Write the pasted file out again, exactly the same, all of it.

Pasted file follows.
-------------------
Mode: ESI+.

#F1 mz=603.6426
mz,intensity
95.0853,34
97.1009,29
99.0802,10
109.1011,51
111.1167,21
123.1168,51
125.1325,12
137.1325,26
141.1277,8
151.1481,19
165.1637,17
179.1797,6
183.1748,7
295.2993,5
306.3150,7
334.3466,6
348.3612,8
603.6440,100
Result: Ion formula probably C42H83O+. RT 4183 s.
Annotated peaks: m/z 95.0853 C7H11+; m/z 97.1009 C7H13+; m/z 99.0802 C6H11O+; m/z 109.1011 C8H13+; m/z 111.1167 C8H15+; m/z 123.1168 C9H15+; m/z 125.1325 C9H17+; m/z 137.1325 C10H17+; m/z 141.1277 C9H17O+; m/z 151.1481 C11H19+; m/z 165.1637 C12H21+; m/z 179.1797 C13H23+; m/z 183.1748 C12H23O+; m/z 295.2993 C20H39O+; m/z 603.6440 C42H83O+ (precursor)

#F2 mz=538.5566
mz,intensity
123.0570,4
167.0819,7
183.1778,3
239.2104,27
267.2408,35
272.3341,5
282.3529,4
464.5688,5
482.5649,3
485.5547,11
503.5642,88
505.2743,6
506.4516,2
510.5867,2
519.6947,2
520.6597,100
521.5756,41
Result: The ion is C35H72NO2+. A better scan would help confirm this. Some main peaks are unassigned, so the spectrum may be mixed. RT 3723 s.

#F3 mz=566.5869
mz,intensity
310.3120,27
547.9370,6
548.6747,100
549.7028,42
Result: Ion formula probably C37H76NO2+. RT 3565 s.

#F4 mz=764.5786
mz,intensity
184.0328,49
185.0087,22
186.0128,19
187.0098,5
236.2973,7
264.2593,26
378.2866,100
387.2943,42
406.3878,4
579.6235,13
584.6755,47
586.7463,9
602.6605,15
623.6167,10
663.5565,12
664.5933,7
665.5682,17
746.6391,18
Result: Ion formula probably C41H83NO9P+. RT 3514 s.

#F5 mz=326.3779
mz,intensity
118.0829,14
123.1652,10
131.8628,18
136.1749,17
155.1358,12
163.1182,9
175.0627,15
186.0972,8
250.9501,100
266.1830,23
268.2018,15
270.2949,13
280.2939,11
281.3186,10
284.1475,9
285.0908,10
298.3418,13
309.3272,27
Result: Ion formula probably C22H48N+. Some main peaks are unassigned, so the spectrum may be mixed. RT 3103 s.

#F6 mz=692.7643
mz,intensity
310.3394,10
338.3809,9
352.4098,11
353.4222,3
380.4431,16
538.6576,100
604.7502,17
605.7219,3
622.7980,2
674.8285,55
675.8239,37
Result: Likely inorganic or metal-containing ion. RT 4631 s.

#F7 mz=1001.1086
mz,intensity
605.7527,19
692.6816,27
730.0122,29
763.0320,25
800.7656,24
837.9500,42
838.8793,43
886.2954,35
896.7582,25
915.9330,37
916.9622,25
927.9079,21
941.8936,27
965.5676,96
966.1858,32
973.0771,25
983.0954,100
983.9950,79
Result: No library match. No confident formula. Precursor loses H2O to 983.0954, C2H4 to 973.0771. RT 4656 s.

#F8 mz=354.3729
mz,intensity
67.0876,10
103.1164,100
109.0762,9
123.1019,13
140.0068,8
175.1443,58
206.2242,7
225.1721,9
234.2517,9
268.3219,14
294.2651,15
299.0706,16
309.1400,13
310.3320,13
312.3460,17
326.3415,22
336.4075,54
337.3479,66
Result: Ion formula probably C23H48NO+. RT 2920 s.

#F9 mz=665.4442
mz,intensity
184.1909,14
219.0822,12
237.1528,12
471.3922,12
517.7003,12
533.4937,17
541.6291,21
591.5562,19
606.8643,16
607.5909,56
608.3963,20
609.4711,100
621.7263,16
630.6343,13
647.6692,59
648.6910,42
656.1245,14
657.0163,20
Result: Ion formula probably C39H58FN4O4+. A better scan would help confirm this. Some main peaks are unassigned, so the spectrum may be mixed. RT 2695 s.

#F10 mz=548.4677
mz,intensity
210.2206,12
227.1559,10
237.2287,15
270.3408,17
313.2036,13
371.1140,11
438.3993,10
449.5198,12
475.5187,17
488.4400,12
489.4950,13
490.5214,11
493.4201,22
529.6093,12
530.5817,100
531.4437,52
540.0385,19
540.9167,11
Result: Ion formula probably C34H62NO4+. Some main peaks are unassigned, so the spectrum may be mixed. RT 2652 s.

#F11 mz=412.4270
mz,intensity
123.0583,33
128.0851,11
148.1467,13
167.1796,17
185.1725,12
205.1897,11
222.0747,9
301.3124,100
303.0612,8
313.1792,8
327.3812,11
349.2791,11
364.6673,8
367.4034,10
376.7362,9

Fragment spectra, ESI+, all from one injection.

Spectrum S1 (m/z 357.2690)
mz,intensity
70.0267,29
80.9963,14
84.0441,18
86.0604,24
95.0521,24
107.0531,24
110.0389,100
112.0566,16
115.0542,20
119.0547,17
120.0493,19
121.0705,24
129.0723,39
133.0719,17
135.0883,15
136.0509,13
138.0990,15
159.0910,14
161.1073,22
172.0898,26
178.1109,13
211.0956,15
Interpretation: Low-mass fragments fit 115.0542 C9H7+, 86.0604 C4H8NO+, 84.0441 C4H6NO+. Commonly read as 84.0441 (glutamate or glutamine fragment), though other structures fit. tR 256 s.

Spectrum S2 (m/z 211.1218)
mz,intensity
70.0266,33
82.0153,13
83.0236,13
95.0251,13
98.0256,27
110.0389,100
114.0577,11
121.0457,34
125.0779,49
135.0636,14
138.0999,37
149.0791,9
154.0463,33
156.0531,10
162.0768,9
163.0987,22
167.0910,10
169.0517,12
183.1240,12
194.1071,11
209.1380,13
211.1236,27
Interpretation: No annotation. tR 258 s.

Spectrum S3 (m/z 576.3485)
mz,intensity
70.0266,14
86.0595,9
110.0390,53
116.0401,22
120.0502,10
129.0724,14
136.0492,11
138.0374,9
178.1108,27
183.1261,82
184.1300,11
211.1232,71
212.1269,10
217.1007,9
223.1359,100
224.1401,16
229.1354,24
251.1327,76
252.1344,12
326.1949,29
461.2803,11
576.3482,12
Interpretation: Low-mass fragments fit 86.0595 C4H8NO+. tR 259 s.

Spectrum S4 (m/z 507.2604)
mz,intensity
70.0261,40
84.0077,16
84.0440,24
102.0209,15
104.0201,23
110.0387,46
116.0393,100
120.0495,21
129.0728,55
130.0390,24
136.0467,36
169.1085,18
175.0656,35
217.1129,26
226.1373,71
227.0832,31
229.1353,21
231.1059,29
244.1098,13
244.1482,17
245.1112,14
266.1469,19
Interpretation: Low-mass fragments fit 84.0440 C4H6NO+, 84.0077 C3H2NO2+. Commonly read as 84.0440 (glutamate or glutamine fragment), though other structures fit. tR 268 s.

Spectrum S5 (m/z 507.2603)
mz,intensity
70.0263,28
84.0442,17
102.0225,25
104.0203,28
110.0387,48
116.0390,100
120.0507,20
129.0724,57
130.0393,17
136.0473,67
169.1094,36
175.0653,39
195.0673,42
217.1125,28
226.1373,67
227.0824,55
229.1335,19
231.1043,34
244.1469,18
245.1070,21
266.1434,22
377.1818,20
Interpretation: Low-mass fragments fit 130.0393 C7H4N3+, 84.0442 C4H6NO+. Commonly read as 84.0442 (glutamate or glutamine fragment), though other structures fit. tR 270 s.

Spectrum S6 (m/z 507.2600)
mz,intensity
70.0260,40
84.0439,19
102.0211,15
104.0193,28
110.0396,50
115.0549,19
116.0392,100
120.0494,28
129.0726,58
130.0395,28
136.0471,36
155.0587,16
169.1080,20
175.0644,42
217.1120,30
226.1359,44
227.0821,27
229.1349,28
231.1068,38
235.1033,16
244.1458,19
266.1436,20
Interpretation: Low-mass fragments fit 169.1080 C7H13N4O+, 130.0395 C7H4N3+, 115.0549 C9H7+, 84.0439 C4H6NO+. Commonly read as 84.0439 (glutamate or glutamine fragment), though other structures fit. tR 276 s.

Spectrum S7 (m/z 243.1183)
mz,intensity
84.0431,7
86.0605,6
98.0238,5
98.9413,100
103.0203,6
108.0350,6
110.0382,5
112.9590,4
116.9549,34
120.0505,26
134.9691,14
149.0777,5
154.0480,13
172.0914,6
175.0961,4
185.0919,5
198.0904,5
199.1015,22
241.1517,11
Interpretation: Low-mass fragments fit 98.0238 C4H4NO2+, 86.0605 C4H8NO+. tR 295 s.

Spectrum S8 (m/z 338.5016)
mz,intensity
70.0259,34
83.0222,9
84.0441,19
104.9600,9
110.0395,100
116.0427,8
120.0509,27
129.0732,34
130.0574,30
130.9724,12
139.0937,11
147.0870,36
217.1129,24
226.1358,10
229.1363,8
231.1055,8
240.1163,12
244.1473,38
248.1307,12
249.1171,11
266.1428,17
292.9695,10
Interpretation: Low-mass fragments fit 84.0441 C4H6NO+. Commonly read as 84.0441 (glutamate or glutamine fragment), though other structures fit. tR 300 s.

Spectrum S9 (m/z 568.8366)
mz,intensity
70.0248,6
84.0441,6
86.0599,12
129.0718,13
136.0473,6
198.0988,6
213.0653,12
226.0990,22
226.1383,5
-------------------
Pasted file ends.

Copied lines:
Mode: ESI+.

#F1 mz=603.6426
mz,intensity
95.0853,34
97.1009,29
99.0802,10
109.1011,51
111.1167,21
123.1168,51
125.1325,12
137.1325,26
141.1277,8
151.1481,19
165.1637,17
179.1797,6
183.1748,7
295.2993,5
306.3150,7
334.3466,6
348.3612,8
603.6440,100
Result: Ion formula probably C42H83O+. RT 4183 s.
Annotated peaks: m/z 95.0853 C7H11+; m/z 97.1009 C7H13+; m/z 99.0802 C6H11O+; m/z 109.1011 C8H13+; m/z 111.1167 C8H15+; m/z 123.1168 C9H15+; m/z 125.1325 C9H17+; m/z 137.1325 C10H17+; m/z 141.1277 C9H17O+; m/z 151.1481 C11H19+; m/z 165.1637 C12H21+; m/z 179.1797 C13H23+; m/z 183.1748 C12H23O+; m/z 295.2993 C20H39O+; m/z 603.6440 C42H83O+ (precursor)

#F2 mz=538.5566
mz,intensity
123.0570,4
167.0819,7
183.1778,3
239.2104,27
267.2408,35
272.3341,5
282.3529,4
464.5688,5
482.5649,3
485.5547,11
503.5642,88
505.2743,6
506.4516,2
510.5867,2
519.6947,2
520.6597,100
521.5756,41
Result: The ion is C35H72NO2+. A better scan would help confirm this. Some main peaks are unassigned, so the spectrum may be mixed. RT 3723 s.

#F3 mz=566.5869
mz,intensity
310.3120,27
547.9370,6
548.6747,100
549.7028,42
Result: Ion formula probably C37H76NO2+. RT 3565 s.

#F4 mz=764.5786
mz,intensity
184.0328,49
185.0087,22
186.0128,19
187.0098,5
236.2973,7
264.2593,26
378.2866,100
387.2943,42
406.3878,4
579.6235,13
584.6755,47
586.7463,9
602.6605,15
623.6167,10
663.5565,12
664.5933,7
665.5682,17
746.6391,18
Result: Ion formula probably C41H83NO9P+. RT 3514 s.

#F5 mz=326.3779
mz,intensity
118.0829,14
123.1652,10
131.8628,18
136.1749,17
155.1358,12
163.1182,9
175.0627,15
186.0972,8
250.9501,100
266.1830,23
268.2018,15
270.2949,13
280.2939,11
281.3186,10
284.1475,9
285.0908,10
298.3418,13
309.3272,27
Result: Ion formula probably C22H48N+. Some main peaks are unassigned, so the spectrum may be mixed. RT 3103 s.

#F6 mz=692.7643
mz,intensity
310.3394,10
338.3809,9
352.4098,11
353.4222,3
380.4431,16
538.6576,100
604.7502,17
605.7219,3
622.7980,2
674.8285,55
675.8239,37
Result: Likely inorganic or metal-containing ion. RT 4631 s.

#F7 mz=1001.1086
mz,intensity
605.7527,19
692.6816,27
730.0122,29
763.0320,25
800.7656,24
837.9500,42
838.8793,43
886.2954,35
896.7582,25
915.9330,37
916.9622,25
927.9079,21
941.8936,27
965.5676,96
966.1858,32
973.0771,25
983.0954,100
983.9950,79
Result: No library match. No confident formula. Precursor loses H2O to 983.0954, C2H4 to 973.0771. RT 4656 s.

#F8 mz=354.3729
mz,intensity
67.0876,10
103.1164,100
109.0762,9
123.1019,13
140.0068,8
175.1443,58
206.2242,7
225.1721,9
234.2517,9
268.3219,14
294.2651,15
299.0706,16
309.1400,13
310.3320,13
312.3460,17
326.3415,22
336.4075,54
337.3479,66
Result: Ion formula probably C23H48NO+. RT 2920 s.

#F9 mz=665.4442
mz,intensity
184.1909,14
219.0822,12
237.1528,12
471.3922,12
517.7003,12
533.4937,17
541.6291,21
591.5562,19
606.8643,16
607.5909,56
608.3963,20
609.4711,100
621.7263,16
630.6343,13
647.6692,59
648.6910,42
656.1245,14
657.0163,20
Result: Ion formula probably C39H58FN4O4+. A better scan would help confirm this. Some main peaks are unassigned, so the spectrum may be mixed. RT 2695 s.

#F10 mz=548.4677
mz,intensity
210.2206,12
227.1559,10
237.2287,15
270.3408,17
313.2036,13
371.1140,11
438.3993,10
449.5198,12
475.5187,17
488.4400,12
489.4950,13
490.5214,11
493.4201,22
529.6093,12
530.5817,100
531.4437,52
540.0385,19
540.9167,11
Result: Ion formula probably C34H62NO4+. Some main peaks are unassigned, so the spectrum may be mixed. RT 2652 s.

#F11 mz=412.4270
mz,intensity
123.0583,33
128.0851,11
148.1467,13
167.1796,17
185.1725,12
205.1897,11
222.0747,9
301.3124,100
303.0612,8
313.1792,8
327.3812,11
349.2791,11
364.6673,8
367.4034,10
376.7362,9

Fragment spectra, ESI+, all from one injection.

Spectrum S1 (m/z 357.2690)
mz,intensity
70.0267,29
80.9963,14
84.0441,18
86.0604,24
95.0521,24
107.0531,24
110.0389,100
112.0566,16
115.0542,20
119.0547,17
120.0493,19
121.0705,24
129.0723,39
133.0719,17
135.0883,15
136.0509,13
138.0990,15
159.0910,14
161.1073,22
172.0898,26
178.1109,13
211.0956,15
Interpretation: Low-mass fragments fit 115.0542 C9H7+, 86.0604 C4H8NO+, 84.0441 C4H6NO+. Commonly read as 84.0441 (glutamate or glutamine fragment), though other structures fit. tR 256 s.

Spectrum S2 (m/z 211.1218)
mz,intensity
70.0266,33
82.0153,13
83.0236,13
95.0251,13
98.0256,27
110.0389,100
114.0577,11
121.0457,34
125.0779,49
135.0636,14
138.0999,37
149.0791,9
154.0463,33
156.0531,10
162.0768,9
163.0987,22
167.0910,10
169.0517,12
183.1240,12
194.1071,11
209.1380,13
211.1236,27
Interpretation: No annotation. tR 258 s.

Spectrum S3 (m/z 576.3485)
mz,intensity
70.0266,14
86.0595,9
110.0390,53
116.0401,22
120.0502,10
129.0724,14
136.0492,11
138.0374,9
178.1108,27
183.1261,82
184.1300,11
211.1232,71
212.1269,10
217.1007,9
223.1359,100
224.1401,16
229.1354,24
251.1327,76
252.1344,12
326.1949,29
461.2803,11
576.3482,12
Interpretation: Low-mass fragments fit 86.0595 C4H8NO+. tR 259 s.

Spectrum S4 (m/z 507.2604)
mz,intensity
70.0261,40
84.0077,16
84.0440,24
102.0209,15
104.0201,23
110.0387,46
116.0393,100
120.0495,21
129.0728,55
130.0390,24
136.0467,36
169.1085,18
175.0656,35
217.1129,26
226.1373,71
227.0832,31
229.1353,21
231.1059,29
244.1098,13
244.1482,17
245.1112,14
266.1469,19
Interpretation: Low-mass fragments fit 84.0440 C4H6NO+, 84.0077 C3H2NO2+. Commonly read as 84.0440 (glutamate or glutamine fragment), though other structures fit. tR 268 s.

Spectrum S5 (m/z 507.2603)
mz,intensity
70.0263,28
84.0442,17
102.0225,25
104.0203,28
110.0387,48
116.0390,100
120.0507,20
129.0724,57
130.0393,17
136.0473,67
169.1094,36
175.0653,39
195.0673,42
217.1125,28
226.1373,67
227.0824,55
229.1335,19
231.1043,34
244.1469,18
245.1070,21
266.1434,22
377.1818,20
Interpretation: Low-mass fragments fit 130.0393 C7H4N3+, 84.0442 C4H6NO+. Commonly read as 84.0442 (glutamate or glutamine fragment), though other structures fit. tR 270 s.

Spectrum S6 (m/z 507.2600)
mz,intensity
70.0260,40
84.0439,19
102.0211,15
104.0193,28
110.0396,50
115.0549,19
116.0392,100
120.0494,28
129.0726,58
130.0395,28
136.0471,36
155.0587,16
169.1080,20
175.0644,42
217.1120,30
226.1359,44
227.0821,27
229.1349,28
231.1068,38
235.1033,16
244.1458,19
266.1436,20
Interpretation: Low-mass fragments fit 169.1080 C7H13N4O+, 130.0395 C7H4N3+, 115.0549 C9H7+, 84.0439 C4H6NO+. Commonly read as 84.0439 (glutamate or glutamine fragment), though other structures fit. tR 276 s.

Spectrum S7 (m/z 243.1183)
mz,intensity
84.0431,7
86.0605,6
98.0238,5
98.9413,100
103.0203,6
108.0350,6
110.0382,5
112.9590,4
116.9549,34
120.0505,26
134.9691,14
149.0777,5
154.0480,13
172.0914,6
175.0961,4
185.0919,5
198.0904,5
199.1015,22
241.1517,11
Interpretation: Low-mass fragments fit 98.0238 C4H4NO2+, 86.0605 C4H8NO+. tR 295 s.

Spectrum S8 (m/z 338.5016)
mz,intensity
70.0259,34
83.0222,9
84.0441,19
104.9600,9
110.0395,100
116.0427,8
120.0509,27
129.0732,34
130.0574,30
130.9724,12
139.0937,11
147.0870,36
217.1129,24
226.1358,10
229.1363,8
231.1055,8
240.1163,12
244.1473,38
248.1307,12
249.1171,11
266.1428,17
292.9695,10
Interpretation: Low-mass fragments fit 84.0441 C4H6NO+. Commonly read as 84.0441 (glutamate or glutamine fragment), though other structures fit. tR 300 s.

Spectrum S9 (m/z 568.8366)
mz,intensity
70.0248,6
84.0441,6
86.0599,12
129.0718,13
136.0473,6
198.0988,6
213.0653,12
226.0990,22
226.1383,5